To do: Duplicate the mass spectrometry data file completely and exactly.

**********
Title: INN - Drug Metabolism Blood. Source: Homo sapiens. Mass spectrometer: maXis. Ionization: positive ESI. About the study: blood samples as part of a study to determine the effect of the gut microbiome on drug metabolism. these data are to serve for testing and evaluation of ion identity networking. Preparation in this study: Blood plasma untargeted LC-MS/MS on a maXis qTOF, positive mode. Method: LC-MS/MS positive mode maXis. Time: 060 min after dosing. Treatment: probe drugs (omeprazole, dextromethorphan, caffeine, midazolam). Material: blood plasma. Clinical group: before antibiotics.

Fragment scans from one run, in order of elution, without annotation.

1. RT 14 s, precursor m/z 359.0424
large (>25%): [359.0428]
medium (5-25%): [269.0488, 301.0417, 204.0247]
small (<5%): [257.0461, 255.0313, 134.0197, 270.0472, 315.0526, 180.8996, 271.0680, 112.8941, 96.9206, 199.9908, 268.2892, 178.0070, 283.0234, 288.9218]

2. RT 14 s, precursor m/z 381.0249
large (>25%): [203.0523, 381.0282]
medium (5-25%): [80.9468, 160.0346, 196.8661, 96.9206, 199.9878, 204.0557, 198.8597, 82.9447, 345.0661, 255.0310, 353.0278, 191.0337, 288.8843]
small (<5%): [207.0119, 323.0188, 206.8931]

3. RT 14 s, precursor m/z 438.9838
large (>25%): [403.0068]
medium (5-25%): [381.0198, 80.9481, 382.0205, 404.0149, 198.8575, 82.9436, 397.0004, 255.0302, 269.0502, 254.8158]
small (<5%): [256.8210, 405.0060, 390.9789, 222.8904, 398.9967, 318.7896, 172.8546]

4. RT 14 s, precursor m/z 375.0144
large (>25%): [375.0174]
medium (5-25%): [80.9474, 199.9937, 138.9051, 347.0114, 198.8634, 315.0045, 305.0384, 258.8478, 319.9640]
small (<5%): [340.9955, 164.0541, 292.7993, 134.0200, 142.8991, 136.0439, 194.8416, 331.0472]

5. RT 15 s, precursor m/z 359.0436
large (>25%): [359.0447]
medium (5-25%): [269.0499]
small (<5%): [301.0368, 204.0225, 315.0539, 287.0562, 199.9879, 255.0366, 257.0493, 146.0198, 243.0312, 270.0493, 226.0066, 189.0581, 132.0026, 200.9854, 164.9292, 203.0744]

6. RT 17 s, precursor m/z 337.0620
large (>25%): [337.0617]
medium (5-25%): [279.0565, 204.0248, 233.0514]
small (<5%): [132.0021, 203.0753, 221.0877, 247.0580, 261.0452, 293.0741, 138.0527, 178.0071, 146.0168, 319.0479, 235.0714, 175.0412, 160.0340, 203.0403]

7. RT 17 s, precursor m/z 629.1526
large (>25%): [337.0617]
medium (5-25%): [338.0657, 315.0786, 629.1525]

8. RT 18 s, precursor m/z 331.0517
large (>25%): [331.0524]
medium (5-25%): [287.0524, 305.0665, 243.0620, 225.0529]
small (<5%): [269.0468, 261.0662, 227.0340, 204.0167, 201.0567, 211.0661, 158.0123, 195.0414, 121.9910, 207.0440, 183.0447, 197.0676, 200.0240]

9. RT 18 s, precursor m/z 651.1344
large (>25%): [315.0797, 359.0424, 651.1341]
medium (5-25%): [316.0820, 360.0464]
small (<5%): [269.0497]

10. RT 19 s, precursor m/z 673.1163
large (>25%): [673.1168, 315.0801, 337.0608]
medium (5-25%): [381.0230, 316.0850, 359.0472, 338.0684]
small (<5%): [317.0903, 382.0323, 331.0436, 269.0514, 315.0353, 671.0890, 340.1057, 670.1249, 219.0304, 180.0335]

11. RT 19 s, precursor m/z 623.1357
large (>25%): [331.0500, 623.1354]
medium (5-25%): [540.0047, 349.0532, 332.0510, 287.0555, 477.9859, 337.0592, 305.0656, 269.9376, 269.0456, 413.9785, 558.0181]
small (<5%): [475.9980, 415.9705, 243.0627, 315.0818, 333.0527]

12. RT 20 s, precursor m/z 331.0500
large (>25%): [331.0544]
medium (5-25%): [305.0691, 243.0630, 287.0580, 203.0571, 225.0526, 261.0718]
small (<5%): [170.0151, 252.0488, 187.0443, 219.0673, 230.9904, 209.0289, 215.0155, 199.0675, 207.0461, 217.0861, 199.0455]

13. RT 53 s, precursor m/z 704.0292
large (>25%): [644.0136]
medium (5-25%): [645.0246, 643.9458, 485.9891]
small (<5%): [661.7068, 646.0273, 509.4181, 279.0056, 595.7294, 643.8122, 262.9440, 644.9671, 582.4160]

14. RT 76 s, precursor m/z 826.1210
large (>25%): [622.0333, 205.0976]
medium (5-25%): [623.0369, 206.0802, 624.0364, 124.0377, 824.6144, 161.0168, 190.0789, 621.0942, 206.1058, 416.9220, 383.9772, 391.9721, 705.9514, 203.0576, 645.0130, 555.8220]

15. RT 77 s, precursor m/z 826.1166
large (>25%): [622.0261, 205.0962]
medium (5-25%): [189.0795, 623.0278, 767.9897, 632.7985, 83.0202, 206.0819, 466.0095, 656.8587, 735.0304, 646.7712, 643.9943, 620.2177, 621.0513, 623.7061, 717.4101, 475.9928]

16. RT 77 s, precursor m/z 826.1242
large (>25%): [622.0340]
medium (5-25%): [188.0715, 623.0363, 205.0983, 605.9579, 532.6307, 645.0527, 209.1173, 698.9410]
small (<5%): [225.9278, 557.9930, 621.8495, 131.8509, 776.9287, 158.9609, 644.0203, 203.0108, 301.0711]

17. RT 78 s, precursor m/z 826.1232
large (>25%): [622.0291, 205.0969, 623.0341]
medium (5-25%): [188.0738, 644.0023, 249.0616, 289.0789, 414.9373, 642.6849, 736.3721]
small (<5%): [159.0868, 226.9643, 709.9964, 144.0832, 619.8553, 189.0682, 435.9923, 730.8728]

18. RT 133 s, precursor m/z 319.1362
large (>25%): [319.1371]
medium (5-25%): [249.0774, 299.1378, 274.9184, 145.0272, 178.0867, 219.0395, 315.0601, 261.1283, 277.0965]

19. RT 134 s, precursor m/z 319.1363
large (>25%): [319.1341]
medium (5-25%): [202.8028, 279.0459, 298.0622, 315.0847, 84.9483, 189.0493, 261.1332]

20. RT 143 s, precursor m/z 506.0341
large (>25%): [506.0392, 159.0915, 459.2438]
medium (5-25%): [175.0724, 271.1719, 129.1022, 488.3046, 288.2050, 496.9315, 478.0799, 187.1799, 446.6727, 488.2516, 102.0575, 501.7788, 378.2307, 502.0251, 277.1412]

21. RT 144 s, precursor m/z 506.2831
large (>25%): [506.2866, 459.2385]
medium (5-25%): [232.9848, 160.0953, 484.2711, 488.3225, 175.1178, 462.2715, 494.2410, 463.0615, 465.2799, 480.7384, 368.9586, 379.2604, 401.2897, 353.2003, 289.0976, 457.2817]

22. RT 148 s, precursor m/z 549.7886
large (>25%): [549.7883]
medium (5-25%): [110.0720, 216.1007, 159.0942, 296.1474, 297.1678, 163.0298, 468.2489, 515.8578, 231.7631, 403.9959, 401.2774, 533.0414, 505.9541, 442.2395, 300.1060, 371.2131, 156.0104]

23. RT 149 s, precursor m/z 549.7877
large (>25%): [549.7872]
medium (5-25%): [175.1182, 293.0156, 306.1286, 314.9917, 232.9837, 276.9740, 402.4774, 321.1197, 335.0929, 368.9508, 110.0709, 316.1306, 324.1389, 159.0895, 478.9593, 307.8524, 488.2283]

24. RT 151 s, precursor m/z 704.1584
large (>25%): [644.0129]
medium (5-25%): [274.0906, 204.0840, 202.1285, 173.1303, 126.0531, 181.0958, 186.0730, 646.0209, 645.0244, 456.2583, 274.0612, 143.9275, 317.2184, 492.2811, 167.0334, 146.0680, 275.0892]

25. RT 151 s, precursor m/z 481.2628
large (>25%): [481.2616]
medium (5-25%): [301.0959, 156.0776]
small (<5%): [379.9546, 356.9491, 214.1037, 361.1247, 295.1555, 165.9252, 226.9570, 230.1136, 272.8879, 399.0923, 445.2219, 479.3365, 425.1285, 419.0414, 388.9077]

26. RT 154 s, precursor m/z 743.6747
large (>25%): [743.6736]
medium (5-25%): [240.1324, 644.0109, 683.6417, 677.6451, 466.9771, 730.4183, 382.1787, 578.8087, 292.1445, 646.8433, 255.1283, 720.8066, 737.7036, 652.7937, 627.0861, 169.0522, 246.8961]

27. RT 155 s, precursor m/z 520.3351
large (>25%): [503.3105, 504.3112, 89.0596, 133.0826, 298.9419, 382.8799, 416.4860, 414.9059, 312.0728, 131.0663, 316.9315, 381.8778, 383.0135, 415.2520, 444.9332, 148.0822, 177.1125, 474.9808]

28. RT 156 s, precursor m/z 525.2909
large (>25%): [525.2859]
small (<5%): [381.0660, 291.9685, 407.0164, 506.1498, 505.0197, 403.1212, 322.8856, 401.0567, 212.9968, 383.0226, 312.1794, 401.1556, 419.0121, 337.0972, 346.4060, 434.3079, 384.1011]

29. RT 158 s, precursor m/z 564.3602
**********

Title: INN - Drug Metabolism Blood. Source: Homo sapiens. Mass spectrometer: maXis. Ionization: positive ESI. About the study: blood samples as part of a study to determine the effect of the gut microbiome on drug metabolism. these data are to serve for testing and evaluation of ion identity networking. Preparation in this study: Blood plasma untargeted LC-MS/MS on a maXis qTOF, positive mode. Method: LC-MS/MS positive mode maXis. Time: 060 min after dosing. Treatment: probe drugs (omeprazole, dextromethorphan, caffeine, midazolam). Material: blood plasma. Clinical group: before antibiotics.

Fragment scans from one run, in order of elution, without annotation.

1. RT 14 s, precursor m/z 359.0424
large (>25%): [359.0428]
medium (5-25%): [269.0488, 301.0417, 204.0247]
small (<5%): [257.0461, 255.0313, 134.0197, 270.0472, 315.0526, 180.8996, 271.0680, 112.8941, 96.9206, 199.9908, 268.2892, 178.0070, 283.0234, 288.9218]

2. RT 14 s, precursor m/z 381.0249
large (>25%): [203.0523, 381.0282]
medium (5-25%): [80.9468, 160.0346, 196.8661, 96.9206, 199.9878, 204.0557, 198.8597, 82.9447, 345.0661, 255.0310, 353.0278, 191.0337, 288.8843]
small (<5%): [207.0119, 323.0188, 206.8931]

3. RT 14 s, precursor m/z 438.9838
large (>25%): [403.0068]
medium (5-25%): [381.0198, 80.9481, 382.0205, 404.0149, 198.8575, 82.9436, 397.0004, 255.0302, 269.0502, 254.8158]
small (<5%): [256.8210, 405.0060, 390.9789, 222.8904, 398.9967, 318.7896, 172.8546]

4. RT 14 s, precursor m/z 375.0144
large (>25%): [375.0174]
medium (5-25%): [80.9474, 199.9937, 138.9051, 347.0114, 198.8634, 315.0045, 305.0384, 258.8478, 319.9640]
small (<5%): [340.9955, 164.0541, 292.7993, 134.0200, 142.8991, 136.0439, 194.8416, 331.0472]

5. RT 15 s, precursor m/z 359.0436
large (>25%): [359.0447]
medium (5-25%): [269.0499]
small (<5%): [301.0368, 204.0225, 315.0539, 287.0562, 199.9879, 255.0366, 257.0493, 146.0198, 243.0312, 270.0493, 226.0066, 189.0581, 132.0026, 200.9854, 164.9292, 203.0744]

6. RT 17 s, precursor m/z 337.0620
large (>25%): [337.0617]
medium (5-25%): [279.0565, 204.0248, 233.0514]
small (<5%): [132.0021, 203.0753, 221.0877, 247.0580, 261.0452, 293.0741, 138.0527, 178.0071, 146.0168, 319.0479, 235.0714, 175.0412, 160.0340, 203.0403]

7. RT 17 s, precursor m/z 629.1526
large (>25%): [337.0617]
medium (5-25%): [338.0657, 315.0786, 629.1525]

8. RT 18 s, precursor m/z 331.0517
large (>25%): [331.0524]
medium (5-25%): [287.0524, 305.0665, 243.0620, 225.0529]
small (<5%): [269.0468, 261.0662, 227.0340, 204.0167, 201.0567, 211.0661, 158.0123, 195.0414, 121.9910, 207.0440, 183.0447, 197.0676, 200.0240]

9. RT 18 s, precursor m/z 651.1344
large (>25%): [315.0797, 359.0424, 651.1341]
medium (5-25%): [316.0820, 360.0464]
small (<5%): [269.0497]

10. RT 19 s, precursor m/z 673.1163
large (>25%): [673.1168, 315.0801, 337.0608]
medium (5-25%): [381.0230, 316.0850, 359.0472, 338.0684]
small (<5%): [317.0903, 382.0323, 331.0436, 269.0514, 315.0353, 671.0890, 340.1057, 670.1249, 219.0304, 180.0335]

11. RT 19 s, precursor m/z 623.1357
large (>25%): [331.0500, 623.1354]
medium (5-25%): [540.0047, 349.0532, 332.0510, 287.0555, 477.9859, 337.0592, 305.0656, 269.9376, 269.0456, 413.9785, 558.0181]
small (<5%): [475.9980, 415.9705, 243.0627, 315.0818, 333.0527]

12. RT 20 s, precursor m/z 331.0500
large (>25%): [331.0544]
medium (5-25%): [305.0691, 243.0630, 287.0580, 203.0571, 225.0526, 261.0718]
small (<5%): [170.0151, 252.0488, 187.0443, 219.0673, 230.9904, 209.0289, 215.0155, 199.0675, 207.0461, 217.0861, 199.0455]

13. RT 53 s, precursor m/z 704.0292
large (>25%): [644.0136]
medium (5-25%): [645.0246, 643.9458, 485.9891]
small (<5%): [661.7068, 646.0273, 509.4181, 279.0056, 595.7294, 643.8122, 262.9440, 644.9671, 582.4160]

14. RT 76 s, precursor m/z 826.1210
large (>25%): [622.0333, 205.0976]
medium (5-25%): [623.0369, 206.0802, 624.0364, 124.0377, 824.6144, 161.0168, 190.0789, 621.0942, 206.1058, 416.9220, 383.9772, 391.9721, 705.9514, 203.0576, 645.0130, 555.8220]

15. RT 77 s, precursor m/z 826.1166
large (>25%): [622.0261, 205.0962]
medium (5-25%): [189.0795, 623.0278, 767.9897, 632.7985, 83.0202, 206.0819, 466.0095, 656.8587, 735.0304, 646.7712, 643.9943, 620.2177, 621.0513, 623.7061, 717.4101, 475.9928]

16. RT 77 s, precursor m/z 826.1242
large (>25%): [622.0340]
medium (5-25%): [188.0715, 623.0363, 205.0983, 605.9579, 532.6307, 645.0527, 209.1173, 698.9410]
small (<5%): [225.9278, 557.9930, 621.8495, 131.8509, 776.9287, 158.9609, 644.0203, 203.0108, 301.0711]

17. RT 78 s, precursor m/z 826.1232
large (>25%): [622.0291, 205.0969, 623.0341]
medium (5-25%): [188.0738, 644.0023, 249.0616, 289.0789, 414.9373, 642.6849, 736.3721]
small (<5%): [159.0868, 226.9643, 709.9964, 144.0832, 619.8553, 189.0682, 435.9923, 730.8728]

18. RT 133 s, precursor m/z 319.1362
large (>25%): [319.1371]
medium (5-25%): [249.0774, 299.1378, 274.9184, 145.0272, 178.0867, 219.0395, 315.0601, 261.1283, 277.0965]

19. RT 134 s, precursor m/z 319.1363
large (>25%): [319.1341]
medium (5-25%): [202.8028, 279.0459, 298.0622, 315.0847, 84.9483, 189.0493, 261.1332]

20. RT 143 s, precursor m/z 506.0341
large (>25%): [506.0392, 159.0915, 459.2438]
medium (5-25%): [175.0724, 271.1719, 129.1022, 488.3046, 288.2050, 496.9315, 478.0799, 187.1799, 446.6727, 488.2516, 102.0575, 501.7788, 378.2307, 502.0251, 277.1412]

21. RT 144 s, precursor m/z 506.2831
large (>25%): [506.2866, 459.2385]
medium (5-25%): [232.9848, 160.0953, 484.2711, 488.3225, 175.1178, 462.2715, 494.2410, 463.0615, 465.2799, 480.7384, 368.9586, 379.2604, 401.2897, 353.2003, 289.0976, 457.2817]

22. RT 148 s, precursor m/z 549.7886
large (>25%): [549.7883]
medium (5-25%): [110.0720, 216.1007, 159.0942, 296.1474, 297.1678, 163.0298, 468.2489, 515.8578, 231.7631, 403.9959, 401.2774, 533.0414, 505.9541, 442.2395, 300.1060, 371.2131, 156.0104]

23. RT 149 s, precursor m/z 549.7877
large (>25%): [549.7872]
medium (5-25%): [175.1182, 293.0156, 306.1286, 314.9917, 232.9837, 276.9740, 402.4774, 321.1197, 335.0929, 368.9508, 110.0709, 316.1306, 324.1389, 159.0895, 478.9593, 307.8524, 488.2283]

24. RT 151 s, precursor m/z 704.1584
large (>25%): [644.0129]
medium (5-25%): [274.0906, 204.0840, 202.1285, 173.1303, 126.0531, 181.0958, 186.0730, 646.0209, 645.0244, 456.2583, 274.0612, 143.9275, 317.2184, 492.2811, 167.0334, 146.0680, 275.0892]

25. RT 151 s, precursor m/z 481.2628
large (>25%): [481.2616]
medium (5-25%): [301.0959, 156.0776]
small (<5%): [379.9546, 356.9491, 214.1037, 361.1247, 295.1555, 165.9252, 226.9570, 230.1136, 272.8879, 399.0923, 445.2219, 479.3365, 425.1285, 419.0414, 388.9077]

26. RT 154 s, precursor m/z 743.6747
large (>25%): [743.6736]
medium (5-25%): [240.1324, 644.0109, 683.6417, 677.6451, 466.9771, 730.4183, 382.1787, 578.8087, 292.1445, 646.8433, 255.1283, 720.8066, 737.7036, 652.7937, 627.0861, 169.0522, 246.8961]

27. RT 155 s, precursor m/z 520.3351
large (>25%): [503.3105, 504.3112, 89.0596, 133.0826, 298.9419, 382.8799, 416.4860, 414.9059, 312.0728, 131.0663, 316.9315, 381.8778, 383.0135, 415.2520, 444.9332, 148.0822, 177.1125, 474.9808]

28. RT 156 s, precursor m/z 525.2909
large (>25%): [525.2859]
small (<5%): [381.0660, 291.9685, 407.0164, 506.1498, 505.0197, 403.1212, 322.8856, 401.0567, 212.9968, 383.0226, 312.1794, 401.1556, 419.0121, 337.0972, 346.4060, 434.3079, 384.1011]

29. RT 158 s, precursor m/z 564.3602